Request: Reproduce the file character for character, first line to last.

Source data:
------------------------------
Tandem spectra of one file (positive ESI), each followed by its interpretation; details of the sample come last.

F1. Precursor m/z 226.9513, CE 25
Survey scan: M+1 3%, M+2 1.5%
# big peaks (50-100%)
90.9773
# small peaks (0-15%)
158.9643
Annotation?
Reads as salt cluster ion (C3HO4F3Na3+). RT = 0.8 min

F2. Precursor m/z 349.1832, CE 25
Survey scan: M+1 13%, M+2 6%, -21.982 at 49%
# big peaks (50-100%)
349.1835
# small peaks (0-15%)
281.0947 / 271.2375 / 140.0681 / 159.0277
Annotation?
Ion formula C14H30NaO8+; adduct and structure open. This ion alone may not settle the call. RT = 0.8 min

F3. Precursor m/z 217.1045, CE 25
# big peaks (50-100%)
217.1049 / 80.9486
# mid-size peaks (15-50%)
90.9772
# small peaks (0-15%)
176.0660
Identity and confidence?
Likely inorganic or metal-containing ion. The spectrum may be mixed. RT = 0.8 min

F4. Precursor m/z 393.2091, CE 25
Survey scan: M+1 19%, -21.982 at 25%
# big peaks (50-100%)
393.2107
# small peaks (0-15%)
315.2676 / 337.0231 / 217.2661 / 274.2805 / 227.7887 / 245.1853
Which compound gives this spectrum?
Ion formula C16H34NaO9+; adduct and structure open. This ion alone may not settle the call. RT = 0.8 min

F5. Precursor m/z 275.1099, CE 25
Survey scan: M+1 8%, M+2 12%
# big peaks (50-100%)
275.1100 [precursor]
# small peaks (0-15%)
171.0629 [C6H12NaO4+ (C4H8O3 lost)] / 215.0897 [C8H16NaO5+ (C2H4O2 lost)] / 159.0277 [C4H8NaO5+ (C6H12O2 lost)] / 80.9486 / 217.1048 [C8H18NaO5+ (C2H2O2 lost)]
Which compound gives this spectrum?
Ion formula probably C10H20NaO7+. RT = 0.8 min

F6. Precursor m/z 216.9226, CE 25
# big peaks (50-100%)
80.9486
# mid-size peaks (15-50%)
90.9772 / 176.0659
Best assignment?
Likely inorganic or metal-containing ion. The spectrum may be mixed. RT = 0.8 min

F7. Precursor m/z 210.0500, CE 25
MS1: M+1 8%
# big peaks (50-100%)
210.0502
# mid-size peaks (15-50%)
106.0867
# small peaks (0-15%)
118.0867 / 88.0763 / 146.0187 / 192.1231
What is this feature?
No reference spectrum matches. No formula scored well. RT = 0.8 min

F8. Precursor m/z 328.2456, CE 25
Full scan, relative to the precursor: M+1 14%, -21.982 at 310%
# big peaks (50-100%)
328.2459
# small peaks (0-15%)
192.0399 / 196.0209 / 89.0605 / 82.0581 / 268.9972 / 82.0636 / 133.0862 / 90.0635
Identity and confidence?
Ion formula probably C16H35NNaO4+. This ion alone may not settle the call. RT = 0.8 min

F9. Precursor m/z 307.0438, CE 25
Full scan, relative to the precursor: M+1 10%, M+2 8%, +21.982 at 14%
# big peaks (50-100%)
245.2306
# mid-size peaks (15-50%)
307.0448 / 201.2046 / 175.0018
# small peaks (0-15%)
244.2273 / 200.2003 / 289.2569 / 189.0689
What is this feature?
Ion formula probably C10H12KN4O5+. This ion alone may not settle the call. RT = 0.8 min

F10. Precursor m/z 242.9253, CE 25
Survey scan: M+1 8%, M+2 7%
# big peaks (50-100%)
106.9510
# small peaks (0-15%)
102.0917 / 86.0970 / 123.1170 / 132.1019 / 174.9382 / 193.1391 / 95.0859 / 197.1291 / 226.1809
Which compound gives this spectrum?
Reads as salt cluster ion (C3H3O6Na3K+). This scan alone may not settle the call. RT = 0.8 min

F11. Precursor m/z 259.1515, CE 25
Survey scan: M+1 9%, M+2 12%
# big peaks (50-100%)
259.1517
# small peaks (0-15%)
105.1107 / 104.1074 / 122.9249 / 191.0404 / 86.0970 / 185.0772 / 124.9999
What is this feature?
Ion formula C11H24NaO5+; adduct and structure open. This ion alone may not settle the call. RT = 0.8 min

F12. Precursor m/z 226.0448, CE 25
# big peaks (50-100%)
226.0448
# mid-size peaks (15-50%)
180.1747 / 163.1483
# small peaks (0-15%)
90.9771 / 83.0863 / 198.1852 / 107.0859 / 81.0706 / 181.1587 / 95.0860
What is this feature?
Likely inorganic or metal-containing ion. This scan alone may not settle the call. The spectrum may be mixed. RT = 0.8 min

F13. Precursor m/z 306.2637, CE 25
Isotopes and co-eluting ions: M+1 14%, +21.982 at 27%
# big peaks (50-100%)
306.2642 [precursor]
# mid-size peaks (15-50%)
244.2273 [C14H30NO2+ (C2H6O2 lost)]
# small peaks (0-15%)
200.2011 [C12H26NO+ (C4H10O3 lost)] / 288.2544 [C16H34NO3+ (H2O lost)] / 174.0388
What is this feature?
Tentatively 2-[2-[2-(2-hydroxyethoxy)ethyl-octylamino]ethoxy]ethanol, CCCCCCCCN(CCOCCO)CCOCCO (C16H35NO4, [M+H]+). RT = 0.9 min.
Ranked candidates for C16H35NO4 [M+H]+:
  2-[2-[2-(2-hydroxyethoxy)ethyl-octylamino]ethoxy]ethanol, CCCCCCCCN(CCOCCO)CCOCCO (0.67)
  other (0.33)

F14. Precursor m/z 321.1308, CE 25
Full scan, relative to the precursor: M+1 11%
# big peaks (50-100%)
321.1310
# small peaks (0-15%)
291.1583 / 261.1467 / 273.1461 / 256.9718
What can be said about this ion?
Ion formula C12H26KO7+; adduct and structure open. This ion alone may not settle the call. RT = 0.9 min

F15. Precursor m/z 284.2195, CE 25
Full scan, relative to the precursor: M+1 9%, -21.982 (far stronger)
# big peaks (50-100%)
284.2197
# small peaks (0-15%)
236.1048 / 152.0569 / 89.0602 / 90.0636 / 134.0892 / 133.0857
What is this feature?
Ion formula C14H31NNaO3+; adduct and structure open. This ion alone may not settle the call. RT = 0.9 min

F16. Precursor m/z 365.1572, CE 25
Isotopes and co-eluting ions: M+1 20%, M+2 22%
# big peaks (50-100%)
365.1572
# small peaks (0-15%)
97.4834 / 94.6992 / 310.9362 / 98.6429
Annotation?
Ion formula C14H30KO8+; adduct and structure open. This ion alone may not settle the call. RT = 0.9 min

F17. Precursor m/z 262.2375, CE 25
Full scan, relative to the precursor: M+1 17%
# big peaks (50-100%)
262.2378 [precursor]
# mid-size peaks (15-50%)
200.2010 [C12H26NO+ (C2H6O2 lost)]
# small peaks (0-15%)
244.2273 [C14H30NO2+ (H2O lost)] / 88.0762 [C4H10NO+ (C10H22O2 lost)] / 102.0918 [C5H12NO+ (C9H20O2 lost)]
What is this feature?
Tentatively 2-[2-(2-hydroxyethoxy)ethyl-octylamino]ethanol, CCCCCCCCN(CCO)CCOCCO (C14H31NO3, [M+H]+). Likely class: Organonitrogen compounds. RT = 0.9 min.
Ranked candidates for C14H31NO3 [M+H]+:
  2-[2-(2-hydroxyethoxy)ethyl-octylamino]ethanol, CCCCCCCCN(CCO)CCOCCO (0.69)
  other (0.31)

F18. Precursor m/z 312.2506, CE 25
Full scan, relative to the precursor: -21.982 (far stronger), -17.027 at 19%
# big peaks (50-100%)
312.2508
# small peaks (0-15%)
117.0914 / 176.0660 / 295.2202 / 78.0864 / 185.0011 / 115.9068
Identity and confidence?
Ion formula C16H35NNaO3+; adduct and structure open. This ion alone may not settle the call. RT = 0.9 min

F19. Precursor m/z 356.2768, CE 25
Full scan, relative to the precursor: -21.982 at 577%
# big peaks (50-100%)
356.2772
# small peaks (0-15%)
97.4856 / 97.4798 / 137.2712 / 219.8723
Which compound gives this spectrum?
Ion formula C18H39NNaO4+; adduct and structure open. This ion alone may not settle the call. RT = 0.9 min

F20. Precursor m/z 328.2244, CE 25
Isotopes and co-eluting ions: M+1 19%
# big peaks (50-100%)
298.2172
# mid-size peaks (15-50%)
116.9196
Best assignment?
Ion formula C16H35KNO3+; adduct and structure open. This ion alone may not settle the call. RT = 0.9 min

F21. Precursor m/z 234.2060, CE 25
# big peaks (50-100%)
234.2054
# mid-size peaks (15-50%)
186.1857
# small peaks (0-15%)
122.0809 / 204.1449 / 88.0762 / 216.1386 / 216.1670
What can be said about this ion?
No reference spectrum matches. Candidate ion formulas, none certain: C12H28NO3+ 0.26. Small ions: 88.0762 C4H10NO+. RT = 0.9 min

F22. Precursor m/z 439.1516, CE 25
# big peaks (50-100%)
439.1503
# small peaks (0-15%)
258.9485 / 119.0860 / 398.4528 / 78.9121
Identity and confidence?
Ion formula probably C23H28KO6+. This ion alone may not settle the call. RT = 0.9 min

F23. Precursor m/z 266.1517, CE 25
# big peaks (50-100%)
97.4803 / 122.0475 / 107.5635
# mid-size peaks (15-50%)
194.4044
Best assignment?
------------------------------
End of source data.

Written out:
Tandem spectra of one file (positive ESI), each followed by its interpretation; details of the sample come last.

F1. Precursor m/z 226.9513, CE 25
Survey scan: M+1 3%, M+2 1.5%
# big peaks (50-100%)
90.9773
# small peaks (0-15%)
158.9643
Annotation?
Reads as salt cluster ion (C3HO4F3Na3+). RT = 0.8 min

F2. Precursor m/z 349.1832, CE 25
Survey scan: M+1 13%, M+2 6%, -21.982 at 49%
# big peaks (50-100%)
349.1835
# small peaks (0-15%)
281.0947 / 271.2375 / 140.0681 / 159.0277
Annotation?
Ion formula C14H30NaO8+; adduct and structure open. This ion alone may not settle the call. RT = 0.8 min

F3. Precursor m/z 217.1045, CE 25
# big peaks (50-100%)
217.1049 / 80.9486
# mid-size peaks (15-50%)
90.9772
# small peaks (0-15%)
176.0660
Identity and confidence?
Likely inorganic or metal-containing ion. The spectrum may be mixed. RT = 0.8 min

F4. Precursor m/z 393.2091, CE 25
Survey scan: M+1 19%, -21.982 at 25%
# big peaks (50-100%)
393.2107
# small peaks (0-15%)
315.2676 / 337.0231 / 217.2661 / 274.2805 / 227.7887 / 245.1853
Which compound gives this spectrum?
Ion formula C16H34NaO9+; adduct and structure open. This ion alone may not settle the call. RT = 0.8 min

F5. Precursor m/z 275.1099, CE 25
Survey scan: M+1 8%, M+2 12%
# big peaks (50-100%)
275.1100 [precursor]
# small peaks (0-15%)
171.0629 [C6H12NaO4+ (C4H8O3 lost)] / 215.0897 [C8H16NaO5+ (C2H4O2 lost)] / 159.0277 [C4H8NaO5+ (C6H12O2 lost)] / 80.9486 / 217.1048 [C8H18NaO5+ (C2H2O2 lost)]
Which compound gives this spectrum?
Ion formula probably C10H20NaO7+. RT = 0.8 min

F6. Precursor m/z 216.9226, CE 25
# big peaks (50-100%)
80.9486
# mid-size peaks (15-50%)
90.9772 / 176.0659
Best assignment?
Likely inorganic or metal-containing ion. The spectrum may be mixed. RT = 0.8 min

F7. Precursor m/z 210.0500, CE 25
MS1: M+1 8%
# big peaks (50-100%)
210.0502
# mid-size peaks (15-50%)
106.0867
# small peaks (0-15%)
118.0867 / 88.0763 / 146.0187 / 192.1231
What is this feature?
No reference spectrum matches. No formula scored well. RT = 0.8 min

F8. Precursor m/z 328.2456, CE 25
Full scan, relative to the precursor: M+1 14%, -21.982 at 310%
# big peaks (50-100%)
328.2459
# small peaks (0-15%)
192.0399 / 196.0209 / 89.0605 / 82.0581 / 268.9972 / 82.0636 / 133.0862 / 90.0635
Identity and confidence?
Ion formula probably C16H35NNaO4+. This ion alone may not settle the call. RT = 0.8 min

F9. Precursor m/z 307.0438, CE 25
Full scan, relative to the precursor: M+1 10%, M+2 8%, +21.982 at 14%
# big peaks (50-100%)
245.2306
# mid-size peaks (15-50%)
307.0448 / 201.2046 / 175.0018
# small peaks (0-15%)
244.2273 / 200.2003 / 289.2569 / 189.0689
What is this feature?
Ion formula probably C10H12KN4O5+. This ion alone may not settle the call. RT = 0.8 min

F10. Precursor m/z 242.9253, CE 25
Survey scan: M+1 8%, M+2 7%
# big peaks (50-100%)
106.9510
# small peaks (0-15%)
102.0917 / 86.0970 / 123.1170 / 132.1019 / 174.9382 / 193.1391 / 95.0859 / 197.1291 / 226.1809
Which compound gives this spectrum?
Reads as salt cluster ion (C3H3O6Na3K+). This scan alone may not settle the call. RT = 0.8 min

F11. Precursor m/z 259.1515, CE 25
Survey scan: M+1 9%, M+2 12%
# big peaks (50-100%)
259.1517
# small peaks (0-15%)
105.1107 / 104.1074 / 122.9249 / 191.0404 / 86.0970 / 185.0772 / 124.9999
What is this feature?
Ion formula C11H24NaO5+; adduct and structure open. This ion alone may not settle the call. RT = 0.8 min

F12. Precursor m/z 226.0448, CE 25
# big peaks (50-100%)
226.0448
# mid-size peaks (15-50%)
180.1747 / 163.1483
# small peaks (0-15%)
90.9771 / 83.0863 / 198.1852 / 107.0859 / 81.0706 / 181.1587 / 95.0860
What is this feature?
Likely inorganic or metal-containing ion. This scan alone may not settle the call. The spectrum may be mixed. RT = 0.8 min

F13. Precursor m/z 306.2637, CE 25
Isotopes and co-eluting ions: M+1 14%, +21.982 at 27%
# big peaks (50-100%)
306.2642 [precursor]
# mid-size peaks (15-50%)
244.2273 [C14H30NO2+ (C2H6O2 lost)]
# small peaks (0-15%)
200.2011 [C12H26NO+ (C4H10O3 lost)] / 288.2544 [C16H34NO3+ (H2O lost)] / 174.0388
What is this feature?
Tentatively 2-[2-[2-(2-hydroxyethoxy)ethyl-octylamino]ethoxy]ethanol, CCCCCCCCN(CCOCCO)CCOCCO (C16H35NO4, [M+H]+). RT = 0.9 min.
Ranked candidates for C16H35NO4 [M+H]+:
  2-[2-[2-(2-hydroxyethoxy)ethyl-octylamino]ethoxy]ethanol, CCCCCCCCN(CCOCCO)CCOCCO (0.67)
  other (0.33)

F14. Precursor m/z 321.1308, CE 25
Full scan, relative to the precursor: M+1 11%
# big peaks (50-100%)
321.1310
# small peaks (0-15%)
291.1583 / 261.1467 / 273.1461 / 256.9718
What can be said about this ion?
Ion formula C12H26KO7+; adduct and structure open. This ion alone may not settle the call. RT = 0.9 min

F15. Precursor m/z 284.2195, CE 25
Full scan, relative to the precursor: M+1 9%, -21.982 (far stronger)
# big peaks (50-100%)
284.2197
# small peaks (0-15%)
236.1048 / 152.0569 / 89.0602 / 90.0636 / 134.0892 / 133.0857
What is this feature?
Ion formula C14H31NNaO3+; adduct and structure open. This ion alone may not settle the call. RT = 0.9 min

F16. Precursor m/z 365.1572, CE 25
Isotopes and co-eluting ions: M+1 20%, M+2 22%
# big peaks (50-100%)
365.1572
# small peaks (0-15%)
97.4834 / 94.6992 / 310.9362 / 98.6429
Annotation?
Ion formula C14H30KO8+; adduct and structure open. This ion alone may not settle the call. RT = 0.9 min

F17. Precursor m/z 262.2375, CE 25
Full scan, relative to the precursor: M+1 17%
# big peaks (50-100%)
262.2378 [precursor]
# mid-size peaks (15-50%)
200.2010 [C12H26NO+ (C2H6O2 lost)]
# small peaks (0-15%)
244.2273 [C14H30NO2+ (H2O lost)] / 88.0762 [C4H10NO+ (C10H22O2 lost)] / 102.0918 [C5H12NO+ (C9H20O2 lost)]
What is this feature?
Tentatively 2-[2-(2-hydroxyethoxy)ethyl-octylamino]ethanol, CCCCCCCCN(CCO)CCOCCO (C14H31NO3, [M+H]+). Likely class: Organonitrogen compounds. RT = 0.9 min.
Ranked candidates for C14H31NO3 [M+H]+:
  2-[2-(2-hydroxyethoxy)ethyl-octylamino]ethanol, CCCCCCCCN(CCO)CCOCCO (0.69)
  other (0.31)

F18. Precursor m/z 312.2506, CE 25
Full scan, relative to the precursor: -21.982 (far stronger), -17.027 at 19%
# big peaks (50-100%)
312.2508
# small peaks (0-15%)
117.0914 / 176.0660 / 295.2202 / 78.0864 / 185.0011 / 115.9068
Identity and confidence?
Ion formula C16H35NNaO3+; adduct and structure open. This ion alone may not settle the call. RT = 0.9 min

F19. Precursor m/z 356.2768, CE 25
Full scan, relative to the precursor: -21.982 at 577%
# big peaks (50-100%)
356.2772
# small peaks (0-15%)
97.4856 / 97.4798 / 137.2712 / 219.8723
Which compound gives this spectrum?
Ion formula C18H39NNaO4+; adduct and structure open. This ion alone may not settle the call. RT = 0.9 min

F20. Precursor m/z 328.2244, CE 25
Isotopes and co-eluting ions: M+1 19%
# big peaks (50-100%)
298.2172
# mid-size peaks (15-50%)
116.9196
Best assignment?
Ion formula C16H35KNO3+; adduct and structure open. This ion alone may not settle the call. RT = 0.9 min

F21. Precursor m/z 234.2060, CE 25
# big peaks (50-100%)
234.2054
# mid-size peaks (15-50%)
186.1857
# small peaks (0-15%)
122.0809 / 204.1449 / 88.0762 / 216.1386 / 216.1670
What can be said about this ion?
No reference spectrum matches. Candidate ion formulas, none certain: C12H28NO3+ 0.26. Small ions: 88.0762 C4H10NO+. RT = 0.9 min

F22. Precursor m/z 439.1516, CE 25
# big peaks (50-100%)
439.1503
# small peaks (0-15%)
258.9485 / 119.0860 / 398.4528 / 78.9121
Identity and confidence?
Ion formula probably C23H28KO6+. This ion alone may not settle the call. RT = 0.9 min

F23. Precursor m/z 266.1517, CE 25
# big peaks (50-100%)
97.4803 / 122.0475 / 107.5635
# mid-size peaks (15-50%)
194.4044
Best assignment?